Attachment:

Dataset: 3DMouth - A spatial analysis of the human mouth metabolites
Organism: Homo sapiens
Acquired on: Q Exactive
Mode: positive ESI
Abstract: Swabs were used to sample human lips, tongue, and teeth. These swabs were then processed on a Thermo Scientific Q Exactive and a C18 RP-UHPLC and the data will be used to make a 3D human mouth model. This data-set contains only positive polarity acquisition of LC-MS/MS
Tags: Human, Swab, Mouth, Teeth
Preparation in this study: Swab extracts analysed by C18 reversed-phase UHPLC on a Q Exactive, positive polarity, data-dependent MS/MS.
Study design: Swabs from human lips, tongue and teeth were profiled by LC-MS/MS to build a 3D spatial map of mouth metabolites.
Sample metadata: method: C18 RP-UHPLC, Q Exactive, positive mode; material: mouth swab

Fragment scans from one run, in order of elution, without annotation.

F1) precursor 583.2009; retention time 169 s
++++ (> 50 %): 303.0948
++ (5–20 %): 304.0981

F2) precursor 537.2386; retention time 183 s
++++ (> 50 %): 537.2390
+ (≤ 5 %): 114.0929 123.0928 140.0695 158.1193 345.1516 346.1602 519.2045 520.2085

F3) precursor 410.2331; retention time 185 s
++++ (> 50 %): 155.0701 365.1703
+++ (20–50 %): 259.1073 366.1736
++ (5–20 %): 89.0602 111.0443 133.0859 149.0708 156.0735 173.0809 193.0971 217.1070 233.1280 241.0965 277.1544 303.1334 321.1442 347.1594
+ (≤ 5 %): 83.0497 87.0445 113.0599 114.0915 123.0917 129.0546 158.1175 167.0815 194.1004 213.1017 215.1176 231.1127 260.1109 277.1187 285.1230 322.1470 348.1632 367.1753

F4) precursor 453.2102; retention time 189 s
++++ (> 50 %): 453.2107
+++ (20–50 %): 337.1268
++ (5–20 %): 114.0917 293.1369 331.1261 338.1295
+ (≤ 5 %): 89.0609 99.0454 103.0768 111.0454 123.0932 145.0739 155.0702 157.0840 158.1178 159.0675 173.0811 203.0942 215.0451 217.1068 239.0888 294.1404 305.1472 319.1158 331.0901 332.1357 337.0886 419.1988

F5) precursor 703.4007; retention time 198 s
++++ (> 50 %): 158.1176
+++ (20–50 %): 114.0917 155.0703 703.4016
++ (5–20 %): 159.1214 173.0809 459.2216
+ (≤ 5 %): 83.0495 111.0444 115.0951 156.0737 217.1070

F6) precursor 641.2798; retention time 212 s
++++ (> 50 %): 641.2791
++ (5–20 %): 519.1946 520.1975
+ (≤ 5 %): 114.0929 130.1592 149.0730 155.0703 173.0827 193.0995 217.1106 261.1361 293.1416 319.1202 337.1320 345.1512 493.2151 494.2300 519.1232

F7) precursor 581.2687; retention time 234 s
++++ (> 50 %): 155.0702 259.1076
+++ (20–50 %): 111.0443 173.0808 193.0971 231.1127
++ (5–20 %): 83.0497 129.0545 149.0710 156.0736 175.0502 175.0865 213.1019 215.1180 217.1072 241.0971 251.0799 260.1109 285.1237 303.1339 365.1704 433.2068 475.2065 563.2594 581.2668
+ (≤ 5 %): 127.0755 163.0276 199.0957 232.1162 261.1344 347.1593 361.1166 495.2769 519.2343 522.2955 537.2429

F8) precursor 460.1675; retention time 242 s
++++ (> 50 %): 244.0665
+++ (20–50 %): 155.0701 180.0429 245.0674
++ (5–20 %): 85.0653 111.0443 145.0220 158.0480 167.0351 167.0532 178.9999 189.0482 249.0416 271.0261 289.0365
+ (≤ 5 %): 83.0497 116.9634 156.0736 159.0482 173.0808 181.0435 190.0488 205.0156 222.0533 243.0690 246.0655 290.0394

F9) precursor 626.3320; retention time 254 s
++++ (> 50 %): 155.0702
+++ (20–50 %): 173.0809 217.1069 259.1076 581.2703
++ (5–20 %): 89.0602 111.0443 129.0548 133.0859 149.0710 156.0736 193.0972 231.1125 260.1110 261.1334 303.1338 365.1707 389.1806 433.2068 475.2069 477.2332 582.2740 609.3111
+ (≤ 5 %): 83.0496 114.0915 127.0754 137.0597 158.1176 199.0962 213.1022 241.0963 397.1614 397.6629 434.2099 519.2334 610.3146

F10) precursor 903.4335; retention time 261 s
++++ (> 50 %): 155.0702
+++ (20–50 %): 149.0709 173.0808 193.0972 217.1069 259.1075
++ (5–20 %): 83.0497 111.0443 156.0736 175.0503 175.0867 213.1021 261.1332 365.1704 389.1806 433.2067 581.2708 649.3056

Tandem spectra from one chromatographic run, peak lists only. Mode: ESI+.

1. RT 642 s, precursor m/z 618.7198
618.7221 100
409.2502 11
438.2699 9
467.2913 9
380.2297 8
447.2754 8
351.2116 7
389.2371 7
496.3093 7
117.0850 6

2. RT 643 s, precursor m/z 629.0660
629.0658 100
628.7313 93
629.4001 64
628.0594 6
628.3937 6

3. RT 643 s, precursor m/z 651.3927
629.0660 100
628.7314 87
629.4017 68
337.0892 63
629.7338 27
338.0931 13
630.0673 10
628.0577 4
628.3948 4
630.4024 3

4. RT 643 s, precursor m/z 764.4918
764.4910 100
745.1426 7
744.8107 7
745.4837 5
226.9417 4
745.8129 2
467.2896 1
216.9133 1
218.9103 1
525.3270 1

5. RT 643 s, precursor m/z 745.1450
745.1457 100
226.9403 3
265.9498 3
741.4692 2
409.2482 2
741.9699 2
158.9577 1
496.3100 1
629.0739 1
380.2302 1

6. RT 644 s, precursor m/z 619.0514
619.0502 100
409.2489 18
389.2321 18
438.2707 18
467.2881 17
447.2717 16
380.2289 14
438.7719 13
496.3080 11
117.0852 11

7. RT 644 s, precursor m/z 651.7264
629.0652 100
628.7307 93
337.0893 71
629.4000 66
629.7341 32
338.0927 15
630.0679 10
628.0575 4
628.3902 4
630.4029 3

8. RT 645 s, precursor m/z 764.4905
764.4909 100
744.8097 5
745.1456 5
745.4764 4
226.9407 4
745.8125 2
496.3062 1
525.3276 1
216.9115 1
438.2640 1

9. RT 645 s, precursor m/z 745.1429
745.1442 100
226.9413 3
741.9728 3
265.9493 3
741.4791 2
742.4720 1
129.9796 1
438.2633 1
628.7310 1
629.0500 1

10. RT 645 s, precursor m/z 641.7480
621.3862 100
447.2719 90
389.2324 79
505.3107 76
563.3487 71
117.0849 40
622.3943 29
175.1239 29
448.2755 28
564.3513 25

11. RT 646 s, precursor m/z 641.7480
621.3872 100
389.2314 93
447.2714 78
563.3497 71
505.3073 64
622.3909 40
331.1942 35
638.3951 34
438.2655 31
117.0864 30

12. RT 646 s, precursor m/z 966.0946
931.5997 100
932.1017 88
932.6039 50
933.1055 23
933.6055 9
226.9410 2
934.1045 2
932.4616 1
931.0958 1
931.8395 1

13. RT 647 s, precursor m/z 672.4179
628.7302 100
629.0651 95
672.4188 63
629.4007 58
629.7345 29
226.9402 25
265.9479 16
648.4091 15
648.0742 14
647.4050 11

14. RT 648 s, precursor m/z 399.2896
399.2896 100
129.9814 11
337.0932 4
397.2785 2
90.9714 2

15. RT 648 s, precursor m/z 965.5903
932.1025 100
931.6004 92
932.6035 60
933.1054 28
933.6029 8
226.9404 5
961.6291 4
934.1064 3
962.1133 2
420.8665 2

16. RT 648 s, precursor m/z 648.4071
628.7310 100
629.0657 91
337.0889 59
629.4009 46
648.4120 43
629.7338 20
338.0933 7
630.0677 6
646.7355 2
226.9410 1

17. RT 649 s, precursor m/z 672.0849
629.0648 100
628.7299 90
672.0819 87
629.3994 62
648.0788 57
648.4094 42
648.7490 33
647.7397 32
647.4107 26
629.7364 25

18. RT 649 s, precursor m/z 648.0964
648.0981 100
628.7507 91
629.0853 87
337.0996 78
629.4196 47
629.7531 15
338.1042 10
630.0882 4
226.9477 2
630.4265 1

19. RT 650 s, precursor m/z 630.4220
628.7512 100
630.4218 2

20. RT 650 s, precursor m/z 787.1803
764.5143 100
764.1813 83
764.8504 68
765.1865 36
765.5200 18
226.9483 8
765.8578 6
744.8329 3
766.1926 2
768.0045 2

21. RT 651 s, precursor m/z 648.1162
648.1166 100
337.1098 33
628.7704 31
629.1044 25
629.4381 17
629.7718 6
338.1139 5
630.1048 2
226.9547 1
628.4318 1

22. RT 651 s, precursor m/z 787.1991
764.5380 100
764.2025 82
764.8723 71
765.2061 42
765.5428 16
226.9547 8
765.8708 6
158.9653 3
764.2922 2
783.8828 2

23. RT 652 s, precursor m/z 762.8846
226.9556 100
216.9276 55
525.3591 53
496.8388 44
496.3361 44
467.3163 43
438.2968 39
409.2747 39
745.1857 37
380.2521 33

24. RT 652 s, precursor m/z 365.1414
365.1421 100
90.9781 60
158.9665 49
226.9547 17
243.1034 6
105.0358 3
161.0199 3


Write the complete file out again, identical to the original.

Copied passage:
Dataset: 3DMouth - A spatial analysis of the human mouth metabolites
Organism: Homo sapiens
Acquired on: Q Exactive
Mode: positive ESI
Abstract: Swabs were used to sample human lips, tongue, and teeth. These swabs were then processed on a Thermo Scientific Q Exactive and a C18 RP-UHPLC and the data will be used to make a 3D human mouth model. This data-set contains only positive polarity acquisition of LC-MS/MS
Tags: Human, Swab, Mouth, Teeth
Preparation in this study: Swab extracts analysed by C18 reversed-phase UHPLC on a Q Exactive, positive polarity, data-dependent MS/MS.
Study design: Swabs from human lips, tongue and teeth were profiled by LC-MS/MS to build a 3D spatial map of mouth metabolites.
Sample metadata: method: C18 RP-UHPLC, Q Exactive, positive mode; material: mouth swab

Fragment scans from one run, in order of elution, without annotation.

F1) precursor 583.2009; retention time 169 s
++++ (> 50 %): 303.0948
++ (5–20 %): 304.0981

F2) precursor 537.2386; retention time 183 s
++++ (> 50 %): 537.2390
+ (≤ 5 %): 114.0929 123.0928 140.0695 158.1193 345.1516 346.1602 519.2045 520.2085

F3) precursor 410.2331; retention time 185 s
++++ (> 50 %): 155.0701 365.1703
+++ (20–50 %): 259.1073 366.1736
++ (5–20 %): 89.0602 111.0443 133.0859 149.0708 156.0735 173.0809 193.0971 217.1070 233.1280 241.0965 277.1544 303.1334 321.1442 347.1594
+ (≤ 5 %): 83.0497 87.0445 113.0599 114.0915 123.0917 129.0546 158.1175 167.0815 194.1004 213.1017 215.1176 231.1127 260.1109 277.1187 285.1230 322.1470 348.1632 367.1753

F4) precursor 453.2102; retention time 189 s
++++ (> 50 %): 453.2107
+++ (20–50 %): 337.1268
++ (5–20 %): 114.0917 293.1369 331.1261 338.1295
+ (≤ 5 %): 89.0609 99.0454 103.0768 111.0454 123.0932 145.0739 155.0702 157.0840 158.1178 159.0675 173.0811 203.0942 215.0451 217.1068 239.0888 294.1404 305.1472 319.1158 331.0901 332.1357 337.0886 419.1988

F5) precursor 703.4007; retention time 198 s
++++ (> 50 %): 158.1176
+++ (20–50 %): 114.0917 155.0703 703.4016
++ (5–20 %): 159.1214 173.0809 459.2216
+ (≤ 5 %): 83.0495 111.0444 115.0951 156.0737 217.1070

F6) precursor 641.2798; retention time 212 s
++++ (> 50 %): 641.2791
++ (5–20 %): 519.1946 520.1975
+ (≤ 5 %): 114.0929 130.1592 149.0730 155.0703 173.0827 193.0995 217.1106 261.1361 293.1416 319.1202 337.1320 345.1512 493.2151 494.2300 519.1232

F7) precursor 581.2687; retention time 234 s
++++ (> 50 %): 155.0702 259.1076
+++ (20–50 %): 111.0443 173.0808 193.0971 231.1127
++ (5–20 %): 83.0497 129.0545 149.0710 156.0736 175.0502 175.0865 213.1019 215.1180 217.1072 241.0971 251.0799 260.1109 285.1237 303.1339 365.1704 433.2068 475.2065 563.2594 581.2668
+ (≤ 5 %): 127.0755 163.0276 199.0957 232.1162 261.1344 347.1593 361.1166 495.2769 519.2343 522.2955 537.2429

F8) precursor 460.1675; retention time 242 s
++++ (> 50 %): 244.0665
+++ (20–50 %): 155.0701 180.0429 245.0674
++ (5–20 %): 85.0653 111.0443 145.0220 158.0480 167.0351 167.0532 178.9999 189.0482 249.0416 271.0261 289.0365
+ (≤ 5 %): 83.0497 116.9634 156.0736 159.0482 173.0808 181.0435 190.0488 205.0156 222.0533 243.0690 246.0655 290.0394

F9) precursor 626.3320; retention time 254 s
++++ (> 50 %): 155.0702
+++ (20–50 %): 173.0809 217.1069 259.1076 581.2703
++ (5–20 %): 89.0602 111.0443 129.0548 133.0859 149.0710 156.0736 193.0972 231.1125 260.1110 261.1334 303.1338 365.1707 389.1806 433.2068 475.2069 477.2332 582.2740 609.3111
+ (≤ 5 %): 83.0496 114.0915 127.0754 137.0597 158.1176 199.0962 213.1022 241.0963 397.1614 397.6629 434.2099 519.2334 610.3146

F10) precursor 903.4335; retention time 261 s
++++ (> 50 %): 155.0702
+++ (20–50 %): 149.0709 173.0808 193.0972 217.1069 259.1075
++ (5–20 %): 83.0497 111.0443 156.0736 175.0503 175.0867 213.1021 261.1332 365.1704 389.1806 433.2067 581.2708 649.3056

Tandem spectra from one chromatographic run, peak lists only. Mode: ESI+.

1. RT 642 s, precursor m/z 618.7198
618.7221 100
409.2502 11
438.2699 9
467.2913 9
380.2297 8
447.2754 8
351.2116 7
389.2371 7
496.3093 7
117.0850 6

2. RT 643 s, precursor m/z 629.0660
629.0658 100
628.7313 93
629.4001 64
628.0594 6
628.3937 6

3. RT 643 s, precursor m/z 651.3927
629.0660 100
628.7314 87
629.4017 68
337.0892 63
629.7338 27
338.0931 13
630.0673 10
628.0577 4
628.3948 4
630.4024 3

4. RT 643 s, precursor m/z 764.4918
764.4910 100
745.1426 7
744.8107 7
745.4837 5
226.9417 4
745.8129 2
467.2896 1
216.9133 1
218.9103 1
525.3270 1

5. RT 643 s, precursor m/z 745.1450
745.1457 100
226.9403 3
265.9498 3
741.4692 2
409.2482 2
741.9699 2
158.9577 1
496.3100 1
629.0739 1
380.2302 1

6. RT 644 s, precursor m/z 619.0514
619.0502 100
409.2489 18
389.2321 18
438.2707 18
467.2881 17
447.2717 16
380.2289 14
438.7719 13
496.3080 11
117.0852 11

7. RT 644 s, precursor m/z 651.7264
629.0652 100
628.7307 93
337.0893 71
629.4000 66
629.7341 32
338.0927 15
630.0679 10
628.0575 4
628.3902 4
630.4029 3

8. RT 645 s, precursor m/z 764.4905
764.4909 100
744.8097 5
745.1456 5
745.4764 4
226.9407 4
745.8125 2
496.3062 1
525.3276 1
216.9115 1
438.2640 1

9. RT 645 s, precursor m/z 745.1429
745.1442 100
226.9413 3
741.9728 3
265.9493 3
741.4791 2
742.4720 1
129.9796 1
438.2633 1
628.7310 1
629.0500 1

10. RT 645 s, precursor m/z 641.7480
621.3862 100
447.2719 90
389.2324 79
505.3107 76
563.3487 71
117.0849 40
622.3943 29
175.1239 29
448.2755 28
564.3513 25

11. RT 646 s, precursor m/z 641.7480
621.3872 100
389.2314 93
447.2714 78
563.3497 71
505.3073 64
622.3909 40
331.1942 35
638.3951 34
438.2655 31
117.0864 30

12. RT 646 s, precursor m/z 966.0946
931.5997 100
932.1017 88
932.6039 50
933.1055 23
933.6055 9
226.9410 2
934.1045 2
932.4616 1
931.0958 1
931.8395 1

13. RT 647 s, precursor m/z 672.4179
628.7302 100
629.0651 95
672.4188 63
629.4007 58
629.7345 29
226.9402 25
265.9479 16
648.4091 15
648.0742 14
647.4050 11

14. RT 648 s, precursor m/z 399.2896
399.2896 100
129.9814 11
337.0932 4
397.2785 2
90.9714 2

15. RT 648 s, precursor m/z 965.5903
932.1025 100
931.6004 92
932.6035 60
933.1054 28
933.6029 8
226.9404 5
961.6291 4
934.1064 3
962.1133 2
420.8665 2

16. RT 648 s, precursor m/z 648.4071
628.7310 100
629.0657 91
337.0889 59
629.4009 46
648.4120 43
629.7338 20
338.0933 7
630.0677 6
646.7355 2
226.9410 1

17. RT 649 s, precursor m/z 672.0849
629.0648 100
628.7299 90
672.0819 87
629.3994 62
648.0788 57
648.4094 42
648.7490 33
647.7397 32
647.4107 26
629.7364 25

18. RT 649 s, precursor m/z 648.0964
648.0981 100
628.7507 91
629.0853 87
337.0996 78
629.4196 47
629.7531 15
338.1042 10
630.0882 4
226.9477 2
630.4265 1

19. RT 650 s, precursor m/z 630.4220
628.7512 100
630.4218 2

20. RT 650 s, precursor m/z 787.1803
764.5143 100
764.1813 83
764.8504 68
765.1865 36
765.5200 18
226.9483 8
765.8578 6
744.8329 3
766.1926 2
768.0045 2

21. RT 651 s, precursor m/z 648.1162
648.1166 100
337.1098 33
628.7704 31
629.1044 25
629.4381 17
629.7718 6
338.1139 5
630.1048 2
226.9547 1
628.4318 1

22. RT 651 s, precursor m/z 787.1991
764.5380 100
764.2025 82
764.8723 71
765.2061 42
765.5428 16
226.9547 8
765.8708 6
158.9653 3
764.2922 2
783.8828 2

23. RT 652 s, precursor m/z 762.8846
226.9556 100
216.9276 55
525.3591 53
496.8388 44
496.3361 44
467.3163 43
438.2968 39
409.2747 39
745.1857 37
380.2521 33

24. RT 652 s, precursor m/z 365.1414
365.1421 100
90.9781 60
158.9665 49
226.9547 17
243.1034 6
105.0358 3
161.0199 3